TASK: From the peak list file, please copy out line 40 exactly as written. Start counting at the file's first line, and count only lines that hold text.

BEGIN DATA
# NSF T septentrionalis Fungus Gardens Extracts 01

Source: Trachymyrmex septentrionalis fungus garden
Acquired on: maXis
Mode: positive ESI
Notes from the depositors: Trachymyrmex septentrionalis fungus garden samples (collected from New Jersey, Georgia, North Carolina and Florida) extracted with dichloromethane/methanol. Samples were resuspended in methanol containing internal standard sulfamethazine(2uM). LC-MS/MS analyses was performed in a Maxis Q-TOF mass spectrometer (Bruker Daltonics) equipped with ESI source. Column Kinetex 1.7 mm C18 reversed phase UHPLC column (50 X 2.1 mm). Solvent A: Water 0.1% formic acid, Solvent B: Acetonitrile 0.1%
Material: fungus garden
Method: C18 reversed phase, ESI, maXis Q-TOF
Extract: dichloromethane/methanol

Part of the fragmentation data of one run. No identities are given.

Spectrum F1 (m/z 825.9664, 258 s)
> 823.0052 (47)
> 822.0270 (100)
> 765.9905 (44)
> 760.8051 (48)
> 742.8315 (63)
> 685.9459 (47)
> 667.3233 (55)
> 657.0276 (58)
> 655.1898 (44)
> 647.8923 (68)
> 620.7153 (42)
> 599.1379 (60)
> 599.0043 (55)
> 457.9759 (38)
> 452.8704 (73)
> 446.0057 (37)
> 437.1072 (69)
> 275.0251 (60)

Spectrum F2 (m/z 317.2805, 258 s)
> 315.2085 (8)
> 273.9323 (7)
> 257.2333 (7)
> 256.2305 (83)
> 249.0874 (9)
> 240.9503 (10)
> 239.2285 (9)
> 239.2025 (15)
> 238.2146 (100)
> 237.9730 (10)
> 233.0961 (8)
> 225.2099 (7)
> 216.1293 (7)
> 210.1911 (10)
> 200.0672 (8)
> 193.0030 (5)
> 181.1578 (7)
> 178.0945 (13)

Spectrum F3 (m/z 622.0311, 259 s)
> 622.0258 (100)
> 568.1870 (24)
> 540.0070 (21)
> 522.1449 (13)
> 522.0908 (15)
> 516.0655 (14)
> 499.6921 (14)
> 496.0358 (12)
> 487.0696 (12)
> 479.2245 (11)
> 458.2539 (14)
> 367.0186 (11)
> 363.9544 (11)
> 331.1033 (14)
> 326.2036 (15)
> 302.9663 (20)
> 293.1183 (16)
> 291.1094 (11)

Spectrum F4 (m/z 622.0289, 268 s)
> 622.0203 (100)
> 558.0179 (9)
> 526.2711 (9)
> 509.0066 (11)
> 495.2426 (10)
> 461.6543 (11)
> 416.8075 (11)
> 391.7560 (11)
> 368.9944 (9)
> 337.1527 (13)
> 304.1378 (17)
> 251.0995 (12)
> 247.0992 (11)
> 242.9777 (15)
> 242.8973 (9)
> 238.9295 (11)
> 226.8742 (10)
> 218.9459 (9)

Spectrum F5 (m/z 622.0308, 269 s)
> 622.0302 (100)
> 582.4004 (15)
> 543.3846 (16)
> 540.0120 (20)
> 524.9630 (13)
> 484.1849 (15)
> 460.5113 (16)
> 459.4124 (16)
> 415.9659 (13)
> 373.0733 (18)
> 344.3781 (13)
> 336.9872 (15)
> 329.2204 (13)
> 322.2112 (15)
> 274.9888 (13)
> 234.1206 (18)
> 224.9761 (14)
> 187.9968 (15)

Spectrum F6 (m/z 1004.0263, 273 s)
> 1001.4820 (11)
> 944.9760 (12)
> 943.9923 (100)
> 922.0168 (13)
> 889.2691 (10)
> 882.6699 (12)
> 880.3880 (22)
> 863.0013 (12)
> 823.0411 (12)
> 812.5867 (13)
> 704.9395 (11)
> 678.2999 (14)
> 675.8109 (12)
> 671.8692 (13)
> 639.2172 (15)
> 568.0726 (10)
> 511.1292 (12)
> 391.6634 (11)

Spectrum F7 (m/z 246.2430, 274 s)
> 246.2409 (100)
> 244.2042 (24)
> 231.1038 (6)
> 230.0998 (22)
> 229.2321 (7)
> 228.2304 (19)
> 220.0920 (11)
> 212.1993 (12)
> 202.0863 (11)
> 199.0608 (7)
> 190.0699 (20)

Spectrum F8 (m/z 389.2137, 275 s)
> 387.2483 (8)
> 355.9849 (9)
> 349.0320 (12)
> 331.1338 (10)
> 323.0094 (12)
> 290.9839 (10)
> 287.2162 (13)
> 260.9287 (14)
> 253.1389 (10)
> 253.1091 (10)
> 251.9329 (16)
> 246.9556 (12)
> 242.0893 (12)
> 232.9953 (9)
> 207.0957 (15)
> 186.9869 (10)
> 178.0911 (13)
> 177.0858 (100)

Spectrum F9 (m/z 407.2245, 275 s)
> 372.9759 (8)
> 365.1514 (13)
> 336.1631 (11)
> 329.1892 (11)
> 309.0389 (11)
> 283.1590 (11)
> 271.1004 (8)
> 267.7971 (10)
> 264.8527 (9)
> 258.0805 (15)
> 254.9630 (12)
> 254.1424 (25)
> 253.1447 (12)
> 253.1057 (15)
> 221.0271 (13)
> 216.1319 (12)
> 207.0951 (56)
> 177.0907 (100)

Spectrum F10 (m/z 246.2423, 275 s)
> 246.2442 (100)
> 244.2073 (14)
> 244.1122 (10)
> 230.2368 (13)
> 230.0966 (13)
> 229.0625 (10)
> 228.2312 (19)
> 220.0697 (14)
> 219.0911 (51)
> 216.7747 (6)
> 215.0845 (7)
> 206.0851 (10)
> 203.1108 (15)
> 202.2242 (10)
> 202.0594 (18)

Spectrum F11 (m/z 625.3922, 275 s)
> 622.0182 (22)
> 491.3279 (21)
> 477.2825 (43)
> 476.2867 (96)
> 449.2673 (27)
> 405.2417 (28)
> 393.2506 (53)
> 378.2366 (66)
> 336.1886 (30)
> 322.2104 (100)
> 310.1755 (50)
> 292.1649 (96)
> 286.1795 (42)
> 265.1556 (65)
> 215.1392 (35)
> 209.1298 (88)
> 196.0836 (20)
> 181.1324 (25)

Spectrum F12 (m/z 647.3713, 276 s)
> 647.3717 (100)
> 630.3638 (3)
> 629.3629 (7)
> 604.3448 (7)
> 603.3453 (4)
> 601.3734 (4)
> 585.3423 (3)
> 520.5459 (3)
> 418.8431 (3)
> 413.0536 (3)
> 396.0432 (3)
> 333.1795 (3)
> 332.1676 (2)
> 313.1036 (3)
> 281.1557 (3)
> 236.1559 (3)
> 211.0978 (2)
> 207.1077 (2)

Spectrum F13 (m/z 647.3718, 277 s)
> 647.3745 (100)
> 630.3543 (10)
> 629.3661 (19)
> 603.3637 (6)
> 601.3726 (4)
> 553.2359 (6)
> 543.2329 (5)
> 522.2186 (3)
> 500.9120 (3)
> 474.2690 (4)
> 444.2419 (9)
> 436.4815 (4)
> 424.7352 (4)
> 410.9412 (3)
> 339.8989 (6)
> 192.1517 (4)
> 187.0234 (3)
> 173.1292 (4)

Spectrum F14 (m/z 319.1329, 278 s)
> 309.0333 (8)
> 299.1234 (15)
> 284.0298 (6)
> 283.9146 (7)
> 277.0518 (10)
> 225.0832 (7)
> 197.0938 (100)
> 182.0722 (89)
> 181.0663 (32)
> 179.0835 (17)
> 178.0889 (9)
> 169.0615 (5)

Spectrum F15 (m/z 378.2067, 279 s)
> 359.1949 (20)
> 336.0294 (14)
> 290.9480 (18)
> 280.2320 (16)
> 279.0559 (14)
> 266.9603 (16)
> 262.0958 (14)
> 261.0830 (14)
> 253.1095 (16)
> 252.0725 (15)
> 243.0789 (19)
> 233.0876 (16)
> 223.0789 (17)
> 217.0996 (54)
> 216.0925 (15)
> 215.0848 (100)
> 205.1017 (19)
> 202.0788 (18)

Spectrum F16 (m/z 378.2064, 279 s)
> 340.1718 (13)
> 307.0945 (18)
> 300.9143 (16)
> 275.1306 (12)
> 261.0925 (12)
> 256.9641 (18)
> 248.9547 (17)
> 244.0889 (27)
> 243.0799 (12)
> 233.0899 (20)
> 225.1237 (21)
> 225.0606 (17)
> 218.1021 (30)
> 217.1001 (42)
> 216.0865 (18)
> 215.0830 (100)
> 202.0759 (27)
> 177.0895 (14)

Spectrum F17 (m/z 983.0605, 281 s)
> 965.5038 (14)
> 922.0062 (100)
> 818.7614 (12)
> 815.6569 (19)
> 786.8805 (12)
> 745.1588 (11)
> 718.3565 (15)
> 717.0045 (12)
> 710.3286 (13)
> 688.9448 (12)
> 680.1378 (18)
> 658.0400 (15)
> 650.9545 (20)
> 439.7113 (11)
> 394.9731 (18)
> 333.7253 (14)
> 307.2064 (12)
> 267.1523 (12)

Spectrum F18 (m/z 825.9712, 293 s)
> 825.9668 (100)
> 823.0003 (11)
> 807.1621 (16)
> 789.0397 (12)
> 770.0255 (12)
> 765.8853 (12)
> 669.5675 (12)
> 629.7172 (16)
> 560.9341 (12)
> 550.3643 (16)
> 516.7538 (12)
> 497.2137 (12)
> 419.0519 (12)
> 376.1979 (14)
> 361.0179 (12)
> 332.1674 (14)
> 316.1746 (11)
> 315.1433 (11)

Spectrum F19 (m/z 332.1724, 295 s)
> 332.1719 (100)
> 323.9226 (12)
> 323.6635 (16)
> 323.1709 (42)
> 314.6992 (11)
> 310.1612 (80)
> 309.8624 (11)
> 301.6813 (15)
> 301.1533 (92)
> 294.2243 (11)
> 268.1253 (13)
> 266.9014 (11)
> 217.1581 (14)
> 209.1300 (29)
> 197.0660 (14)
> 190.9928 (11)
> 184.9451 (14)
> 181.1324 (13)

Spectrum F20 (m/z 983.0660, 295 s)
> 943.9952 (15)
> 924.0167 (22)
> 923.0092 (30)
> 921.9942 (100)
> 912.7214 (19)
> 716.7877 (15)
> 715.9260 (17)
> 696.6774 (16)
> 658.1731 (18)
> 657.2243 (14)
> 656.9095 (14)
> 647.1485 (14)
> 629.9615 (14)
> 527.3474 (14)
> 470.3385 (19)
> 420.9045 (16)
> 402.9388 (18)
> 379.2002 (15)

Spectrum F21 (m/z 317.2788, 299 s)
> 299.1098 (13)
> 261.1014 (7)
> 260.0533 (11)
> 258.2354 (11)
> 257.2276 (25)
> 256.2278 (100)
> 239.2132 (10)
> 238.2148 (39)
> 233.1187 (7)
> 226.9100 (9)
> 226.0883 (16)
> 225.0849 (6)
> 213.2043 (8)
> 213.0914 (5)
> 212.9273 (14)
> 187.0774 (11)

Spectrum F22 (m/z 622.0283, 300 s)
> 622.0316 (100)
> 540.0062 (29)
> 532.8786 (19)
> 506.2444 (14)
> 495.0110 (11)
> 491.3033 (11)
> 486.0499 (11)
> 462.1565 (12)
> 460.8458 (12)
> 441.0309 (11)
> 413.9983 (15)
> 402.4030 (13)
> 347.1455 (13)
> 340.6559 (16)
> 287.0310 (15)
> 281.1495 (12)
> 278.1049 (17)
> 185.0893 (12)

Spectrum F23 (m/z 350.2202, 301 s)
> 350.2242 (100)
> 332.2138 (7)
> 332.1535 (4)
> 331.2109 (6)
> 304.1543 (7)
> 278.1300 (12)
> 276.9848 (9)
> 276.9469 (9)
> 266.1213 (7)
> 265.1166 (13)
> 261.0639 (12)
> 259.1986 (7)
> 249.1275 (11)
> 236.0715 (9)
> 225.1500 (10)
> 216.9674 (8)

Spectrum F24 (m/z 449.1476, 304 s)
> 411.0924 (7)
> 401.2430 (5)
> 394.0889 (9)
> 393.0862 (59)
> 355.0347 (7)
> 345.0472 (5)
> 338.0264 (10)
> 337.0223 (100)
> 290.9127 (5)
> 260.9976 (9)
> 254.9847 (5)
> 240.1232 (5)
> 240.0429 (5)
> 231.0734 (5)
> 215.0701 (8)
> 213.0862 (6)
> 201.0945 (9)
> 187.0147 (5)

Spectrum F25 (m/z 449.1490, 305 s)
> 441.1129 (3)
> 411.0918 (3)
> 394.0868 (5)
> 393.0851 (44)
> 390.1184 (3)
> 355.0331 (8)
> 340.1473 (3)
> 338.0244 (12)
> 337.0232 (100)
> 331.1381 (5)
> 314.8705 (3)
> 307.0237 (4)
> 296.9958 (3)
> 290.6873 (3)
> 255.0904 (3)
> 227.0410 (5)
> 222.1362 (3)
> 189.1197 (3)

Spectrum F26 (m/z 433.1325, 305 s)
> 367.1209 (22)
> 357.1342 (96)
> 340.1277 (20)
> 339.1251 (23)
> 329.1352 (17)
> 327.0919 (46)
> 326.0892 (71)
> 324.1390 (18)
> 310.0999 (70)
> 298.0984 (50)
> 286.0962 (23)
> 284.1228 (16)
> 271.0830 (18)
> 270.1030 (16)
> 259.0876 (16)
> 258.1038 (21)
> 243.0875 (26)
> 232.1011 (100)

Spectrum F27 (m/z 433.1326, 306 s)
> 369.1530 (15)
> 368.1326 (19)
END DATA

> 233.0961 (8)